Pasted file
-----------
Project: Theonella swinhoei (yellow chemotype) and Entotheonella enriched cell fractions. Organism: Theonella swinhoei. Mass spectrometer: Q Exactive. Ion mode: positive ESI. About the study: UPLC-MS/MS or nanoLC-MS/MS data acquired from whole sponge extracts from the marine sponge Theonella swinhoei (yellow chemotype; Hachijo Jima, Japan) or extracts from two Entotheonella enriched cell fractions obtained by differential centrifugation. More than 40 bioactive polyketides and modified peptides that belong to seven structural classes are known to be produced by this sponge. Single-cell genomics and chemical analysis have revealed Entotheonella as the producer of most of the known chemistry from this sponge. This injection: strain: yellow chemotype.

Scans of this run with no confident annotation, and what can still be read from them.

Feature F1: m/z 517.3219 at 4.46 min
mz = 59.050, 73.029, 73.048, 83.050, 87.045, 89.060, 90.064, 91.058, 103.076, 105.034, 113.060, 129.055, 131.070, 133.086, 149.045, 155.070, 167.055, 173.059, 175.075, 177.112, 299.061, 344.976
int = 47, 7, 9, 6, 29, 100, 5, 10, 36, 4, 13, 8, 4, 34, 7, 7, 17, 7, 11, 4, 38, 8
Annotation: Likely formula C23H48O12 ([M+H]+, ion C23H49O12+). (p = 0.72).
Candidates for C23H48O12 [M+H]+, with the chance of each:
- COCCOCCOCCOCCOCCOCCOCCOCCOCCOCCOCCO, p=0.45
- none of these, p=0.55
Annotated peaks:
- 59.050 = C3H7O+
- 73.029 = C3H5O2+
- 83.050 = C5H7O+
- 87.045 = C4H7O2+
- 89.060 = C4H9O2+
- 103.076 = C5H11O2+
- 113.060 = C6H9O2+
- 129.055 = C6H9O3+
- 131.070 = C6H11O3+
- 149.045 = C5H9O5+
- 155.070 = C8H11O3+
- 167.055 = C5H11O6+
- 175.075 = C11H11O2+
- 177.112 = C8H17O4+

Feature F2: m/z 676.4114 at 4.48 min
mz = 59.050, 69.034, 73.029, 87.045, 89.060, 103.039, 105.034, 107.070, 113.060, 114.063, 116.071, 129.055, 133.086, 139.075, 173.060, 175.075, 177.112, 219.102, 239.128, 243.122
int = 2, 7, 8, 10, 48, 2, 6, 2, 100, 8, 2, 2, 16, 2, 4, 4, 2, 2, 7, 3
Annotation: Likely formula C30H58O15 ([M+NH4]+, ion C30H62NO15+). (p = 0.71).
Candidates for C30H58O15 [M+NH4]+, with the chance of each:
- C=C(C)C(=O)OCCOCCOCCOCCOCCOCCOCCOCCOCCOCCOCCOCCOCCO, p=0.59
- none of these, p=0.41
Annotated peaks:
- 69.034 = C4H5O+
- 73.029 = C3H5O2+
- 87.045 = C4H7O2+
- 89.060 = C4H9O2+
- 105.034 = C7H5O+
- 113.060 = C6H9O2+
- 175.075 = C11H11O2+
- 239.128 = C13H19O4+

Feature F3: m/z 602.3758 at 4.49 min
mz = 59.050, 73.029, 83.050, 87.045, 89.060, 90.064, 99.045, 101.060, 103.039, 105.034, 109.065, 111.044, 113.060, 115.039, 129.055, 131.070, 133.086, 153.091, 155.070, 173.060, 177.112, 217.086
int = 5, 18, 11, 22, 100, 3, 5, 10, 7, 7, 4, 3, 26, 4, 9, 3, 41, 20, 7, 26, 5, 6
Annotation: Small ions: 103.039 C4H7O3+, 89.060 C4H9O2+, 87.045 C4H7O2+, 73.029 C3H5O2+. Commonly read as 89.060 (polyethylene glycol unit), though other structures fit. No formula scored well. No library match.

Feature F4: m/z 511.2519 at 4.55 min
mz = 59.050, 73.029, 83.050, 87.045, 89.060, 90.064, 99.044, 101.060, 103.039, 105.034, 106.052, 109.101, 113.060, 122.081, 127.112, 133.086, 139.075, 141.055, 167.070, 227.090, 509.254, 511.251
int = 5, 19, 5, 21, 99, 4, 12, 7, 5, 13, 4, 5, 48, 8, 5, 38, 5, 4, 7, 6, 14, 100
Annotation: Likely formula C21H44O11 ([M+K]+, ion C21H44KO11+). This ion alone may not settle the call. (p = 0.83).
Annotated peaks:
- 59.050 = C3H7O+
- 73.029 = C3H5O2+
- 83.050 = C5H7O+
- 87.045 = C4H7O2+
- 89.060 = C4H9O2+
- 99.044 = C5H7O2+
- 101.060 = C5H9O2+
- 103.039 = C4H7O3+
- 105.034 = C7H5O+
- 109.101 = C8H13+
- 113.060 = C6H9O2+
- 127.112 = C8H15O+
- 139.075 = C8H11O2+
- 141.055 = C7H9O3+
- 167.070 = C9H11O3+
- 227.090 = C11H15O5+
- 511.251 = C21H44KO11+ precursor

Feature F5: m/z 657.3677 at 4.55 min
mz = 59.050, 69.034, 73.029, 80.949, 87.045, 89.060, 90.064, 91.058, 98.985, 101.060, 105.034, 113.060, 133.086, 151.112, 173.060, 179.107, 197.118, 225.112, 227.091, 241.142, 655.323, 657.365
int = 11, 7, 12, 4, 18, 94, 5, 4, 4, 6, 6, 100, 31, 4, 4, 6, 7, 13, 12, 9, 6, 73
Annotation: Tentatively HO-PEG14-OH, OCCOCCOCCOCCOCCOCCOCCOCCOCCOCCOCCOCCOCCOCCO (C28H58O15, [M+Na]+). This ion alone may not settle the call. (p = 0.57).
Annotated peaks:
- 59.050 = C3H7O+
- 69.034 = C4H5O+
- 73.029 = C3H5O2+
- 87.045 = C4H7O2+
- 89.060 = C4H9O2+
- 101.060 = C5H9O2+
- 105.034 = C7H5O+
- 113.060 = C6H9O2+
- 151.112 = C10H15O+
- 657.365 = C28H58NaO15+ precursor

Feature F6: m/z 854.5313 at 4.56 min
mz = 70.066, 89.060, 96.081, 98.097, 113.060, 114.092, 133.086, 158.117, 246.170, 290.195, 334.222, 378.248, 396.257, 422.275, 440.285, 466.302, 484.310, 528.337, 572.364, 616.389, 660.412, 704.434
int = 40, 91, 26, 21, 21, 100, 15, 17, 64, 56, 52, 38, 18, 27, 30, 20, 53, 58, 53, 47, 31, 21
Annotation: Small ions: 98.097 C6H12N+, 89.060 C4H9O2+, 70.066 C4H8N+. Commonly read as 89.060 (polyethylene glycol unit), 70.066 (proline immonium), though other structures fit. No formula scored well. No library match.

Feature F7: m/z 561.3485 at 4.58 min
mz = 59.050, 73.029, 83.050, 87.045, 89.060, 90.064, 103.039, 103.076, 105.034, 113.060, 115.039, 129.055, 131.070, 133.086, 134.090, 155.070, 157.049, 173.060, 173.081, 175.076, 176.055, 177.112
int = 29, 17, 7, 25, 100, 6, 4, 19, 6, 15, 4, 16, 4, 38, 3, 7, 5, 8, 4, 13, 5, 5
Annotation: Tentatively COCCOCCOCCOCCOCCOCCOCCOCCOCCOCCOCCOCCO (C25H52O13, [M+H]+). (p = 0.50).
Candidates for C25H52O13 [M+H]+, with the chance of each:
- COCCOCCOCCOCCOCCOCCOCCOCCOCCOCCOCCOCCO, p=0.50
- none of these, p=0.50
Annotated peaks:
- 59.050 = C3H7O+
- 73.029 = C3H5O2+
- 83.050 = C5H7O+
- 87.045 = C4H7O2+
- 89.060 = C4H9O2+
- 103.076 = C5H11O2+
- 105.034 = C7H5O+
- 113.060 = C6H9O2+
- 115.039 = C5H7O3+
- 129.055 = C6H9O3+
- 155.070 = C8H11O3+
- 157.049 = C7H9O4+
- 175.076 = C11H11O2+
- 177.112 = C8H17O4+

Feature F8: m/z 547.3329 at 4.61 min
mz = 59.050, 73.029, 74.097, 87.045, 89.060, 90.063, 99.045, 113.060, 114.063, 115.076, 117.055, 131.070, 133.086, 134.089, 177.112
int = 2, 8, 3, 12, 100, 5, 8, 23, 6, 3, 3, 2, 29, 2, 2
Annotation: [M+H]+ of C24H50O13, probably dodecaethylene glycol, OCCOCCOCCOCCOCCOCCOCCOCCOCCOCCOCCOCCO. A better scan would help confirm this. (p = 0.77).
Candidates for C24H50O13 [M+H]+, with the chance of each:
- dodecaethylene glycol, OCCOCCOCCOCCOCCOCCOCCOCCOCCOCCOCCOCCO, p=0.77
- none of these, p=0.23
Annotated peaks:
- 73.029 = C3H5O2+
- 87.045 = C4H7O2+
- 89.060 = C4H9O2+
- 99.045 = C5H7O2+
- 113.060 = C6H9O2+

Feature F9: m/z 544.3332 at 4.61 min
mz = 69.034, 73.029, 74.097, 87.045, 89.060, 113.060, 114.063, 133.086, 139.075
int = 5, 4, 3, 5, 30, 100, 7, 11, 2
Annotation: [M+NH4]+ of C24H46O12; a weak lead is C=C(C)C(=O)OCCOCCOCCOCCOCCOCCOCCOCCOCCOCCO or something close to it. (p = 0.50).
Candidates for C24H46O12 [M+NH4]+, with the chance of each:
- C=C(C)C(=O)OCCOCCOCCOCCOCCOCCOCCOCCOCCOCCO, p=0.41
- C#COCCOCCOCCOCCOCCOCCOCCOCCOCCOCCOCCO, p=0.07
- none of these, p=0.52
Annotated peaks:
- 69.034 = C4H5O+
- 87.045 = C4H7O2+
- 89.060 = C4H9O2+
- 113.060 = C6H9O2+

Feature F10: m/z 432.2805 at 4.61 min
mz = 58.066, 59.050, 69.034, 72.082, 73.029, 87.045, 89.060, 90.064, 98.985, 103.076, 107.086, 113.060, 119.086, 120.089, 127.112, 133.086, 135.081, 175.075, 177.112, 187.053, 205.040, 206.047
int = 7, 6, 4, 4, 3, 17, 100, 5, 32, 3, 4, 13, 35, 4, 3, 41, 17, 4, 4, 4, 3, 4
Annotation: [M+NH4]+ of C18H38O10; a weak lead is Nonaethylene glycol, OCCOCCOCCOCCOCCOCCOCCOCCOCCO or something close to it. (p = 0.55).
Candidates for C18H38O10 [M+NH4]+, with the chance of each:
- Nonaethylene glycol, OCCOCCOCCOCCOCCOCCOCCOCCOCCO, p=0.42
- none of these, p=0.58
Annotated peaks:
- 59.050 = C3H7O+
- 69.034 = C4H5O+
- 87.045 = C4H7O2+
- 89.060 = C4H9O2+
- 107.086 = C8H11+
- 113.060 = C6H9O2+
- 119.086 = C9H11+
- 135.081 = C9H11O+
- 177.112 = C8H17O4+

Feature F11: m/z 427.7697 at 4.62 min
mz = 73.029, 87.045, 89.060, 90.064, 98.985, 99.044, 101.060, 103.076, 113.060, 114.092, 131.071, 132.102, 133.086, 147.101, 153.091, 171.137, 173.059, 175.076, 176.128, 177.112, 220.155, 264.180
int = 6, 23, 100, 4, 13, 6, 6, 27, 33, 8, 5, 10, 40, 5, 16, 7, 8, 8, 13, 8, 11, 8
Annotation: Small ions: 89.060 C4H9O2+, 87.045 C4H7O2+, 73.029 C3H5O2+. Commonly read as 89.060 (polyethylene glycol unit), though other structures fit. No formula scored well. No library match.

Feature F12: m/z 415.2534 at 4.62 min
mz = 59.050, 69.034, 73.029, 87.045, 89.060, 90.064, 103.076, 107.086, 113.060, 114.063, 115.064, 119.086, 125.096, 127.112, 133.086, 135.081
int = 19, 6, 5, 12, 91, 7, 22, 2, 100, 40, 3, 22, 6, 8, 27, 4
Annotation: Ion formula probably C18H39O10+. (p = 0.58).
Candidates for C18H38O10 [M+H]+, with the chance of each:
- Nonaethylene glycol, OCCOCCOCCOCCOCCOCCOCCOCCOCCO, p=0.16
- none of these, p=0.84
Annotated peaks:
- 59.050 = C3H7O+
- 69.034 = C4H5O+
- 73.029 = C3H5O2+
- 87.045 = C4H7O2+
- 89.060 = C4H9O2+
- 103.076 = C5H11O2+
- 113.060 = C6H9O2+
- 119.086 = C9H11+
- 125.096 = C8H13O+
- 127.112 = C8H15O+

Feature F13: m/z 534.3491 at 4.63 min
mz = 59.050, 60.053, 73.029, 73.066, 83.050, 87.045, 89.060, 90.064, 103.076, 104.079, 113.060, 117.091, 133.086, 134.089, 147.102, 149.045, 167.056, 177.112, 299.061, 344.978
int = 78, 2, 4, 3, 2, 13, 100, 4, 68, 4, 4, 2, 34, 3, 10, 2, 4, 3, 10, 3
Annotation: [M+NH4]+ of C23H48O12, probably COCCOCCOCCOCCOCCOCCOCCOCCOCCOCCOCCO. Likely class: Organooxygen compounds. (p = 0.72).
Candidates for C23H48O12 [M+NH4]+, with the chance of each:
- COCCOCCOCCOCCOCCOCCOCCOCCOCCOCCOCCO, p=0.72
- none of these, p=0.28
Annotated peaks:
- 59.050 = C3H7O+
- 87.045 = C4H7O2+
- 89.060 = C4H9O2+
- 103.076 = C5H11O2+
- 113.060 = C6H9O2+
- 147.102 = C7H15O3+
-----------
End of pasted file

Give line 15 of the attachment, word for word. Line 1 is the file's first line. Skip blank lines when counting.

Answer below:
- 89.060 = C4H9O2+